Remembering the “Forgotten” Twilight Zone Writer
Even before The Twilight Zone premiered, Rod Serling said that his new series was one for storytellers. He followed through by recruiting some of the best ones around to contribute their most imaginative work.
Richard Matheson and Charles Beaumont, of course, lead the list. But several other noteworthy writers helped define that elusive fifth dimension — including Earl Hamner, Jr. That’s right, the man who would later be writing wholesome, gentle dramas on “The Waltons” broke into TV by spinning tales about deceptive witches, homicidal aliens and sentient automobiles.
In all, Hamner penned eight episodes, nearly all of which can stand alongside other fan favorites. Yet his name rarely comes up when people mention their favorite TZ storytellers, leading Tony Albarella, editor of “The Twilight Zone Scripts of Earl Hamner,” to call him “the forgotten Twilight Zone writer.”
As you can see from the list below, it’s high time that changed. The purpose of this post is to ask a simple question: Which Hamner-penned episode is your favorite? Here’s a quick refresher. Click any title to watch the episode on Hulu. You can cast your vote at the bottom.
Season 3, Episode 19
January 26, 1962
A favorite of animal-lovers everywhere, Hamner’s first TZ features characters who’d feel right at home on Walton’s Mountain. When a hunting trip proves fatal for an old country man and his dog, he finds himself at a certain gate in the afterlife, where he’s asked to make a terrible choice. A genuinely sweet episode that features one of my all-time favorite TZ quotes.
Season 3, Episode 22
February 16, 1962
Imagine if you could get people to say what they REALLY think. The gleefully insufferable theater critic Fitzgerald Fortune has found a device that does just that: a player piano that helps him elicit the most embarrassing secrets. Naturally he plots to use it against others, including his own wife. It isn’t long, though, before he’s singing a different tune.
Season 4, Episode 7
February 14, 1963
As any fan of The Twilight Zone can tell you, deals with the Devil never turn out well. The track record for witches is no better. Unfortunately, nobody told poor Jess-Belle that before she sought out a little supernatural help in winning the hand of the man she loved. Anne Francis (“The After Hours“) and James Best anchor this bittersweet love story, with Jeanette Nolan returning from “The Hunt” to play the witch.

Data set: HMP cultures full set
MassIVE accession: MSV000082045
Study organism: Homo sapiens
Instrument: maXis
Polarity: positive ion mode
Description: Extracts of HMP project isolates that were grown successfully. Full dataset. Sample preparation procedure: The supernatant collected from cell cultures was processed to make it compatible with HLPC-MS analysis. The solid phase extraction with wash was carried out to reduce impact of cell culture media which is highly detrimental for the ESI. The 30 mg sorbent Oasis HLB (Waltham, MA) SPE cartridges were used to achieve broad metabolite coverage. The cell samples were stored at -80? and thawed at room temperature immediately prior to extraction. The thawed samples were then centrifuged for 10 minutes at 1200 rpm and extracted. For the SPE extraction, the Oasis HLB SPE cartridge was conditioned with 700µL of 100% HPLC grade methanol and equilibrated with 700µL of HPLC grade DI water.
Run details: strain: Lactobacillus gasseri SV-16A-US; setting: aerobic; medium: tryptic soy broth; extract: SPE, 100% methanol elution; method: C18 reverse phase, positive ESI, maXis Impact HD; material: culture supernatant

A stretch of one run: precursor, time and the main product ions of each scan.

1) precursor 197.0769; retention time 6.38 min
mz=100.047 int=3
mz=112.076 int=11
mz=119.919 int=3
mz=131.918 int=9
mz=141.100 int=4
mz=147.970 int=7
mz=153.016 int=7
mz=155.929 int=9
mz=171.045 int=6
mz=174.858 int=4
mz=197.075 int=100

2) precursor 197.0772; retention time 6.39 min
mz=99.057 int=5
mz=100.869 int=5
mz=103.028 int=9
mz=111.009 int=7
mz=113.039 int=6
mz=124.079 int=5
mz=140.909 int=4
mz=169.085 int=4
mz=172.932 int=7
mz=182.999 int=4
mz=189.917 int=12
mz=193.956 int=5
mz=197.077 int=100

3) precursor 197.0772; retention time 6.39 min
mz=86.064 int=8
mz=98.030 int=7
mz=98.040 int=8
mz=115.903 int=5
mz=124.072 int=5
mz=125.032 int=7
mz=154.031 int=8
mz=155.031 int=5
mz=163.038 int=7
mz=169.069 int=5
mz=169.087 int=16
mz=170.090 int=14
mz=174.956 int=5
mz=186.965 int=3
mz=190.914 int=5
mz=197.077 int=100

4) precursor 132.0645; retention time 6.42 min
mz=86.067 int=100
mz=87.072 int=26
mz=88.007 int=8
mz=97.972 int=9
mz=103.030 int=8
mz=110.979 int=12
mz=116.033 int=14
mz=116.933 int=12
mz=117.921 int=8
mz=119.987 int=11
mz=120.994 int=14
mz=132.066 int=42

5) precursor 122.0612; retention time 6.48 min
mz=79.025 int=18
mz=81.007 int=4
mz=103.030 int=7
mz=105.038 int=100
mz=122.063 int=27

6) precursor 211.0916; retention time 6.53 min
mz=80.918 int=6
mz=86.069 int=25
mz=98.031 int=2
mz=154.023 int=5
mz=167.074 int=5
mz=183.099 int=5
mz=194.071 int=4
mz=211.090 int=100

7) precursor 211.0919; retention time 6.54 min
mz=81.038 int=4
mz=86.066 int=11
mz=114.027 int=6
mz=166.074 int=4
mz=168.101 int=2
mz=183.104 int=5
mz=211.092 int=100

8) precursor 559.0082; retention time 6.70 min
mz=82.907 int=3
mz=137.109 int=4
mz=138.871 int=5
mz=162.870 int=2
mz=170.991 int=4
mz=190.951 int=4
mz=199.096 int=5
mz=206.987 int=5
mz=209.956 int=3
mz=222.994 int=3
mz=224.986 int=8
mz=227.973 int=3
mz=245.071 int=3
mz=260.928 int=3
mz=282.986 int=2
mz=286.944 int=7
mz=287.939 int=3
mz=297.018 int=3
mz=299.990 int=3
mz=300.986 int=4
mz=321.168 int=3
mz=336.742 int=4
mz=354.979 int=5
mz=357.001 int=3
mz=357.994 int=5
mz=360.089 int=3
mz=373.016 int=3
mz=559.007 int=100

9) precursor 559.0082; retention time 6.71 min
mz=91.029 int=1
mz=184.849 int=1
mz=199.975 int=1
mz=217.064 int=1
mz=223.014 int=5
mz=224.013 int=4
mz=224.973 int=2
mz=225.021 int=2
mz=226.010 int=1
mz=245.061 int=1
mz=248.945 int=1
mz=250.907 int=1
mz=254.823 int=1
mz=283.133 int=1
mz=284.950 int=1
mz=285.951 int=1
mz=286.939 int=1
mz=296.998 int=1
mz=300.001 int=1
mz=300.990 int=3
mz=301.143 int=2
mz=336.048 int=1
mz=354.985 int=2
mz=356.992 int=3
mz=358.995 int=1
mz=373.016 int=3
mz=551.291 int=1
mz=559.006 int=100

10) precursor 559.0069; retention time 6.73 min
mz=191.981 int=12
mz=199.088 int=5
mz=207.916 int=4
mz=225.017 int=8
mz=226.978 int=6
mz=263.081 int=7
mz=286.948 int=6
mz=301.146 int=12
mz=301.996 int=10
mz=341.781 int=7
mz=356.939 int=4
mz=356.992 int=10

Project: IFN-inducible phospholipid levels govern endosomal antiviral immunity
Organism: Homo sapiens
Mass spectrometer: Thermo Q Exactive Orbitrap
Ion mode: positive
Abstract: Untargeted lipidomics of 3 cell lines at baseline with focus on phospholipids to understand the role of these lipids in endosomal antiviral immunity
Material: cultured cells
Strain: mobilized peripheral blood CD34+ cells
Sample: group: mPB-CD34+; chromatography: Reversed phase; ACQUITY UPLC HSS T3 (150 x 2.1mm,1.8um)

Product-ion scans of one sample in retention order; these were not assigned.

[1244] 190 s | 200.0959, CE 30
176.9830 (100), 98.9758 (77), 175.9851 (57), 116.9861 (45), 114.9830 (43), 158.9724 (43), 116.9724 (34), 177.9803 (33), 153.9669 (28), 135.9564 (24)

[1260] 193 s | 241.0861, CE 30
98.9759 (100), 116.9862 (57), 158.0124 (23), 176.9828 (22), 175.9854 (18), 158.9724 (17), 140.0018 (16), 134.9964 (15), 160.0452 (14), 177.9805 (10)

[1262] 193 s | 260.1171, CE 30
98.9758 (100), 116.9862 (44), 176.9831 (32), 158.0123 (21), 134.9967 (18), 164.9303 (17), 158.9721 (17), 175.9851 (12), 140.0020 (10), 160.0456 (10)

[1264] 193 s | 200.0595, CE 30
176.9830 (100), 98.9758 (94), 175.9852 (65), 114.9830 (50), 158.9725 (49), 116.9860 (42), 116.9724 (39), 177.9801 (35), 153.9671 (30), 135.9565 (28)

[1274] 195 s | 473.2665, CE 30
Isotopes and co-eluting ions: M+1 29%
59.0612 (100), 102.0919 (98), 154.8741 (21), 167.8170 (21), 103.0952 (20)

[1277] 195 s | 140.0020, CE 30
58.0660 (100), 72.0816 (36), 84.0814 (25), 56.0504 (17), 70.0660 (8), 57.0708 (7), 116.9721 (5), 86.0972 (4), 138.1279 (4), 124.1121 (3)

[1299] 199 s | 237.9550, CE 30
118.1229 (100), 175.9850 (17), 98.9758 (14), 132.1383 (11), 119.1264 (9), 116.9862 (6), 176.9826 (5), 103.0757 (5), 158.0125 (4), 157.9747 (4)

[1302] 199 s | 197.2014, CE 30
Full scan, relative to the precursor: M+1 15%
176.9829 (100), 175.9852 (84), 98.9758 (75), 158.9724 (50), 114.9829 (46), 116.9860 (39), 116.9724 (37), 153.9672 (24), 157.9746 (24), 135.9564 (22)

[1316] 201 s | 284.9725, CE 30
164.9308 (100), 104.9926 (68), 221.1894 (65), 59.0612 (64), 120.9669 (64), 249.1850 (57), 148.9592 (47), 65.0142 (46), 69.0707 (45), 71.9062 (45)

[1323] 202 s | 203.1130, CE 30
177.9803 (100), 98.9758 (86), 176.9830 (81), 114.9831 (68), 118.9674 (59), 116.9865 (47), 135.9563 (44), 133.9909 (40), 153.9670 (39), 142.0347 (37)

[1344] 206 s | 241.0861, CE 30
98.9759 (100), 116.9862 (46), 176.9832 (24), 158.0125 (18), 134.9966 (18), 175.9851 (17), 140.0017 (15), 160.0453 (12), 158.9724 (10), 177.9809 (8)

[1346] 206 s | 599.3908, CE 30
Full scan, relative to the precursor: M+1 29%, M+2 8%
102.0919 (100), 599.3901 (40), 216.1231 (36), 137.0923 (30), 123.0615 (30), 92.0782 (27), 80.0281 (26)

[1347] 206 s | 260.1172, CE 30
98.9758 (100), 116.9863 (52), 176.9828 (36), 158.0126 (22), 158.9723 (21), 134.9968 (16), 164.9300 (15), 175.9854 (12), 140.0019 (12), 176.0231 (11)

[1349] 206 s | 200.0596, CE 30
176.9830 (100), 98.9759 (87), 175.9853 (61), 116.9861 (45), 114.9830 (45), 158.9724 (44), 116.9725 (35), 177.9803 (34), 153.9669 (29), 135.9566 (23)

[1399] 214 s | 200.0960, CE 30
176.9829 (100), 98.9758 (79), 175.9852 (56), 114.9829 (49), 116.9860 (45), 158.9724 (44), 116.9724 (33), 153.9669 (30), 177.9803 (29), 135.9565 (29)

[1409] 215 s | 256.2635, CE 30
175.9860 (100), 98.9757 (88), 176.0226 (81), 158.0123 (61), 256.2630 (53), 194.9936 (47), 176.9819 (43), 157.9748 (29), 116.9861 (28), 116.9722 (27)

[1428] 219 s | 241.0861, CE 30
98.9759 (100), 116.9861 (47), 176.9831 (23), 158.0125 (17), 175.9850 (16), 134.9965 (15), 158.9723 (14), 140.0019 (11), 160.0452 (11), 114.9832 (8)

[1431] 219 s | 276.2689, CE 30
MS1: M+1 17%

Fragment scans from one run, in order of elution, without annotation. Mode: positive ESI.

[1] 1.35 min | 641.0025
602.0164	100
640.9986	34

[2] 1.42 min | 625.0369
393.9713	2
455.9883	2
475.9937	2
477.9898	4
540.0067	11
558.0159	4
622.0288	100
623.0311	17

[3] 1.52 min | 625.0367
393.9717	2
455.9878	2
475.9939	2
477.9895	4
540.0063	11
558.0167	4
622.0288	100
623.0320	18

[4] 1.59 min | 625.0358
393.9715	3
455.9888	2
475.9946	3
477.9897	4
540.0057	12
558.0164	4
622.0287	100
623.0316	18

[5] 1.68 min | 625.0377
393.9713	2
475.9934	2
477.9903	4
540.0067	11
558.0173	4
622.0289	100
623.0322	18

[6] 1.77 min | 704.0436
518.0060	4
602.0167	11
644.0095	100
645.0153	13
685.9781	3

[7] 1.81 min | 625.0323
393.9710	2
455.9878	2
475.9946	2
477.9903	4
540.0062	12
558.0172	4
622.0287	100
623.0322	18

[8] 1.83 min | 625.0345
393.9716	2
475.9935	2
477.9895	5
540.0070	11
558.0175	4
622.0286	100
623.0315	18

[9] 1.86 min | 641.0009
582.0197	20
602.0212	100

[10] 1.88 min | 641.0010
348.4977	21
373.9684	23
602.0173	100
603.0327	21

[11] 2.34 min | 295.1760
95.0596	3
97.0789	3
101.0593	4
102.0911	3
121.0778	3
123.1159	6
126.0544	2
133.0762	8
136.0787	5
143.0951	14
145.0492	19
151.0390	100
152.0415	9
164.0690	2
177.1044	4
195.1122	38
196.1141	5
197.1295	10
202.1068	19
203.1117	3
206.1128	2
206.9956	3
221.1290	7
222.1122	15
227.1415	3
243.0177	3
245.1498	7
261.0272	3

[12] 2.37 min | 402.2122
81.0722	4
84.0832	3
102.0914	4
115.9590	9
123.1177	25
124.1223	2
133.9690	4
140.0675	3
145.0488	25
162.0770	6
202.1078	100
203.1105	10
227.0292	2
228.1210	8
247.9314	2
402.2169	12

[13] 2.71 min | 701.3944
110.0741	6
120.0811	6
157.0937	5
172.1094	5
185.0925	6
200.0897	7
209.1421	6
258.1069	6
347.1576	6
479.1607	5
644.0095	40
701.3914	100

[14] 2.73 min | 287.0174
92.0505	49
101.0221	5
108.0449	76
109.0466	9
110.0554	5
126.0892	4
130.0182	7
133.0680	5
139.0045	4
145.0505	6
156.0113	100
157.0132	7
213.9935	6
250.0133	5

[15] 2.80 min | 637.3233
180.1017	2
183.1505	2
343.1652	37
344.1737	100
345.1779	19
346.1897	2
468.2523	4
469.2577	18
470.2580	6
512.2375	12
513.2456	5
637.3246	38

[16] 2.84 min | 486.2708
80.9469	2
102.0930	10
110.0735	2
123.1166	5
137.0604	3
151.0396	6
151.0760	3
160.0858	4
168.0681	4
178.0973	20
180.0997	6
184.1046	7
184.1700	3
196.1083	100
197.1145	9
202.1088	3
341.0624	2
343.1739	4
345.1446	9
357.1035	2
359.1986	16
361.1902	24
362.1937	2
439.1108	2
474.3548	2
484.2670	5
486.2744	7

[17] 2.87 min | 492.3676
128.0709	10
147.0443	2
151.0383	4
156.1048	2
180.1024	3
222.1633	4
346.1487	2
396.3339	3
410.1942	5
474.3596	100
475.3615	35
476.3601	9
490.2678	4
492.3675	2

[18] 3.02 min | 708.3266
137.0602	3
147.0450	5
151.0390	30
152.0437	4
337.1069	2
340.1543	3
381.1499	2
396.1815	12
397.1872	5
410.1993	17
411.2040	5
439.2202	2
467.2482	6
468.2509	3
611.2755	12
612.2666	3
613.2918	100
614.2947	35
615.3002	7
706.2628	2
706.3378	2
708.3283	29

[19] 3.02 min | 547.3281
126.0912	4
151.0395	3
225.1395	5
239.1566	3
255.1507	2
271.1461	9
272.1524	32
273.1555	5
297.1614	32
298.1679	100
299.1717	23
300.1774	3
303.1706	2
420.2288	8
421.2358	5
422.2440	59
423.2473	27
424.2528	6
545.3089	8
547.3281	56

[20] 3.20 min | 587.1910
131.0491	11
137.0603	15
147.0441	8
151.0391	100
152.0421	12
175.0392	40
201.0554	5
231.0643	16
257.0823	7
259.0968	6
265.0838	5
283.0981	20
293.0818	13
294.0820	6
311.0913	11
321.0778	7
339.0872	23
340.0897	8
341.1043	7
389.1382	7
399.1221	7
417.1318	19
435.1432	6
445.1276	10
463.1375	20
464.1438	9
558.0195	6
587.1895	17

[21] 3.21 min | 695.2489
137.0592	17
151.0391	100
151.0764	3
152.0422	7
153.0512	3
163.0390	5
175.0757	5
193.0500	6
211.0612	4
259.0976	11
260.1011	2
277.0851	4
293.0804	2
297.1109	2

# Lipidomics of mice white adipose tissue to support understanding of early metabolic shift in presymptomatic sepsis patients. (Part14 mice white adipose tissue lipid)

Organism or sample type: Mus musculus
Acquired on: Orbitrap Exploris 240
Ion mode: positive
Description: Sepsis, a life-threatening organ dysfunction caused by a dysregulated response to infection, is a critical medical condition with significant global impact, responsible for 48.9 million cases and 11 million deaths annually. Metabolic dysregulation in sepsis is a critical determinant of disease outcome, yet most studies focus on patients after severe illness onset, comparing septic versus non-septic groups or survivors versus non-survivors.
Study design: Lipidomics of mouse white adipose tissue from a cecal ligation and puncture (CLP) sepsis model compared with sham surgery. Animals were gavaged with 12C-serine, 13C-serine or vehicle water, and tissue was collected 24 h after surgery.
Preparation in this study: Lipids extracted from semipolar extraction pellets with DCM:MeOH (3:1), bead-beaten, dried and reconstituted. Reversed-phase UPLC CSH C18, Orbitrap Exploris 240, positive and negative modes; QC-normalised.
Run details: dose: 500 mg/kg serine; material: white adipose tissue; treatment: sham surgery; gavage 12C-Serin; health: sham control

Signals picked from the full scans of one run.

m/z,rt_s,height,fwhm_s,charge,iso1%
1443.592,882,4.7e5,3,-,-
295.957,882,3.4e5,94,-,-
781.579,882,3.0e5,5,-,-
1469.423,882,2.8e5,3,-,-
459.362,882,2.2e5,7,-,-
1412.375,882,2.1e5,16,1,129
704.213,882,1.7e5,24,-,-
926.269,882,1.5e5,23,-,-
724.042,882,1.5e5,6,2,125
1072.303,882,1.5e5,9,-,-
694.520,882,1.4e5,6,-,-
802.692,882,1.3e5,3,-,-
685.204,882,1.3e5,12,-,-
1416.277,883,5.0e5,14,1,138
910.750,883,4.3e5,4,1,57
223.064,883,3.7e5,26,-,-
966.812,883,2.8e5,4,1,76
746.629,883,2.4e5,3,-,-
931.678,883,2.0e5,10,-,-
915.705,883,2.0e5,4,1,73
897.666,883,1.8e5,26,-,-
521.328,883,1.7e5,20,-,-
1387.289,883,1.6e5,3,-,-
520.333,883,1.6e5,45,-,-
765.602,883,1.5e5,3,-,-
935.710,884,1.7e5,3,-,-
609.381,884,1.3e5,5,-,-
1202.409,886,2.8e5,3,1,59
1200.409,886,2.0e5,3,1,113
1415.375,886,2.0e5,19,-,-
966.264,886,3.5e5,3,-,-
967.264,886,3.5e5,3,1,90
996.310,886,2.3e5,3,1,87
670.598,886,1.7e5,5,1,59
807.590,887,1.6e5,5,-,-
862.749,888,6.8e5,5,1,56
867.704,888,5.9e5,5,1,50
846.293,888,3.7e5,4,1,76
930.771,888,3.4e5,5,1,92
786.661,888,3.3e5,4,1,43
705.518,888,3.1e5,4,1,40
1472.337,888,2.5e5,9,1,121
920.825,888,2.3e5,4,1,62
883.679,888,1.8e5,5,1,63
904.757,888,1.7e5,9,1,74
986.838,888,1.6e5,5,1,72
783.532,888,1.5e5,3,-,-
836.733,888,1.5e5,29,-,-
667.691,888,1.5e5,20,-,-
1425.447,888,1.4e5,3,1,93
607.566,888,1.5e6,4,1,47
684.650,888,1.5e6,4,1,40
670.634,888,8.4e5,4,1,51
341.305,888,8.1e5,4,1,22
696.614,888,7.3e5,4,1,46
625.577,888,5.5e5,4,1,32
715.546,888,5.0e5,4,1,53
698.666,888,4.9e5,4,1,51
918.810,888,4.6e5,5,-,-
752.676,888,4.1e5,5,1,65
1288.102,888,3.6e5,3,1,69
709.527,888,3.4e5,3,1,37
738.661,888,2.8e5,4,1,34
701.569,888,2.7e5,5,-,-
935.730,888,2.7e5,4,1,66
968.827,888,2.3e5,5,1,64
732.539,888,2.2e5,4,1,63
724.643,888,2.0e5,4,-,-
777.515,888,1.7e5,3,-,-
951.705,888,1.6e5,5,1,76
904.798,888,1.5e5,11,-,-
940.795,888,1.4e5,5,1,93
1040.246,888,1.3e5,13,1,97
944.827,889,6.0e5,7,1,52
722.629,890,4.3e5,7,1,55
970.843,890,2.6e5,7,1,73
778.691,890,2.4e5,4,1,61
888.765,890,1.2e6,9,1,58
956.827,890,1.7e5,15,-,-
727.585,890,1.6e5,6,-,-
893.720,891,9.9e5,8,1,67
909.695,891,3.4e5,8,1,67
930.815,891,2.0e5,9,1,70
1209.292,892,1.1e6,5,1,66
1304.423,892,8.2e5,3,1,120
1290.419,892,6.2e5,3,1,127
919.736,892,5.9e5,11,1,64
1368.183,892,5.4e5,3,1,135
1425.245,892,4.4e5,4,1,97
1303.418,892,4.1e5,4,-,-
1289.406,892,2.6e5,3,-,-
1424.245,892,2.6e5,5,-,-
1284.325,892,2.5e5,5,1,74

Season 5, Episode 13
December 27, 1963
We’re used to seeing screen heroes save lives in a dramatic way. Which makes “Ring-a-Ding Girl” all the more remarkable. It may be the most uncinematic rescue ever filmed, but don’t think that means it’s not an absorbing episode. When a movie star returns to her hometown, she knows she has to avert a huge disaster — and she does so in pure TZ style.
Season 5, Episode 14
January 3, 1964
You’ve heard of evil twins? Well, consider this the story of a good twin — specifically, of the homicidal automobile in Stephen King’s “Christine.” This car, by contrast, has a conscience, so it’s not about to let its owner get away with a hit-and-run accident that results in a boy’s death. Oliver Pope thinks he’ll get away with the crime. His “malfunctioning” car has other ideas.
Season 5, Episode 18
January 31, 1964
The Twilight Zone certainly saw its share of alien invasions during its five-year run, so you have to hand it to Hamner for coming up with a good twist in the final season. Three young motorcycle-riders disturb a quiet suburb when they move in, but if the neighbors think a few loud carburetors will be their biggest problem, well … think again. When this pseudo-Beatnik trio says “far out,” they mean it literally.
Season 5, Episode 30
April 24, 1964
Hands down, the most entertaining public-service ad against drunken driving ever. Bob and Millie Frazier wake up to more than a hangover — they’re in a quaint little town that’s devoid of people. They search high and low, they bicker, they struggle with paranoia, but no matter what, they can’t find a soul — or find the source of some mysterious girlish laughter. Until the startling conclusion, that is.
Season 5, Episode 36
June 19, 1964
Every child in a bad home situation must envy Jeb and Sport Sharewood. They have two of the most irritating parents in the history of TV, but they can escape by diving into their swimming pool and going through a hole in the bottom to a paradisiacal land of play time and giant cakes. Not my cup of tea, but some people really like what turned out to be the final episode of the series.
“We’ve developed some fine writers who understand our kind of story — writers like Dick Matheson and Chuck Beaumont and a young writer you’ll hear from someday, Earl Hamner, Jr.”, Serling said in a 1962 interview.
Well, we’ve heard from Hamner. Now let’s hear from you:
UPDATE, April 4: This poll went to the dogs! Well, the DOG, anyway. “The Hunt” won easily, but it was great to see “Stopover in a Quiet Town” and “A Piano in the House” do well, along with a Season 4 favorite of mine, “Jess-Belle.” Thanks to everyone who voted!
Photos courtesy of Wendy Brydge. For a daily dose of Serling, you can follow me on Twitter, Facebook or Pinterest. You can also get email notifications of future posts by entering your address under “Follow S&S Via Email” on the upper left-hand side of this post. WordPress members can also hit “follow” at the top of this page.
Hope to see you in some corner of the fifth dimension soon!
Posted on 03/28/2015, in Twilight Zone, Twilight Zone Polls and tagged A Piano in the House, Black Leather Jackets, Earl Hamner, Jess-Belle, Ring-a-Ding Girl, Rod Serling, Stopover in a Quiet Town, The Bewitchin' Pool, The Hunt, Twilight Zone, You Drive. Bookmark the permalink. 21 Comments.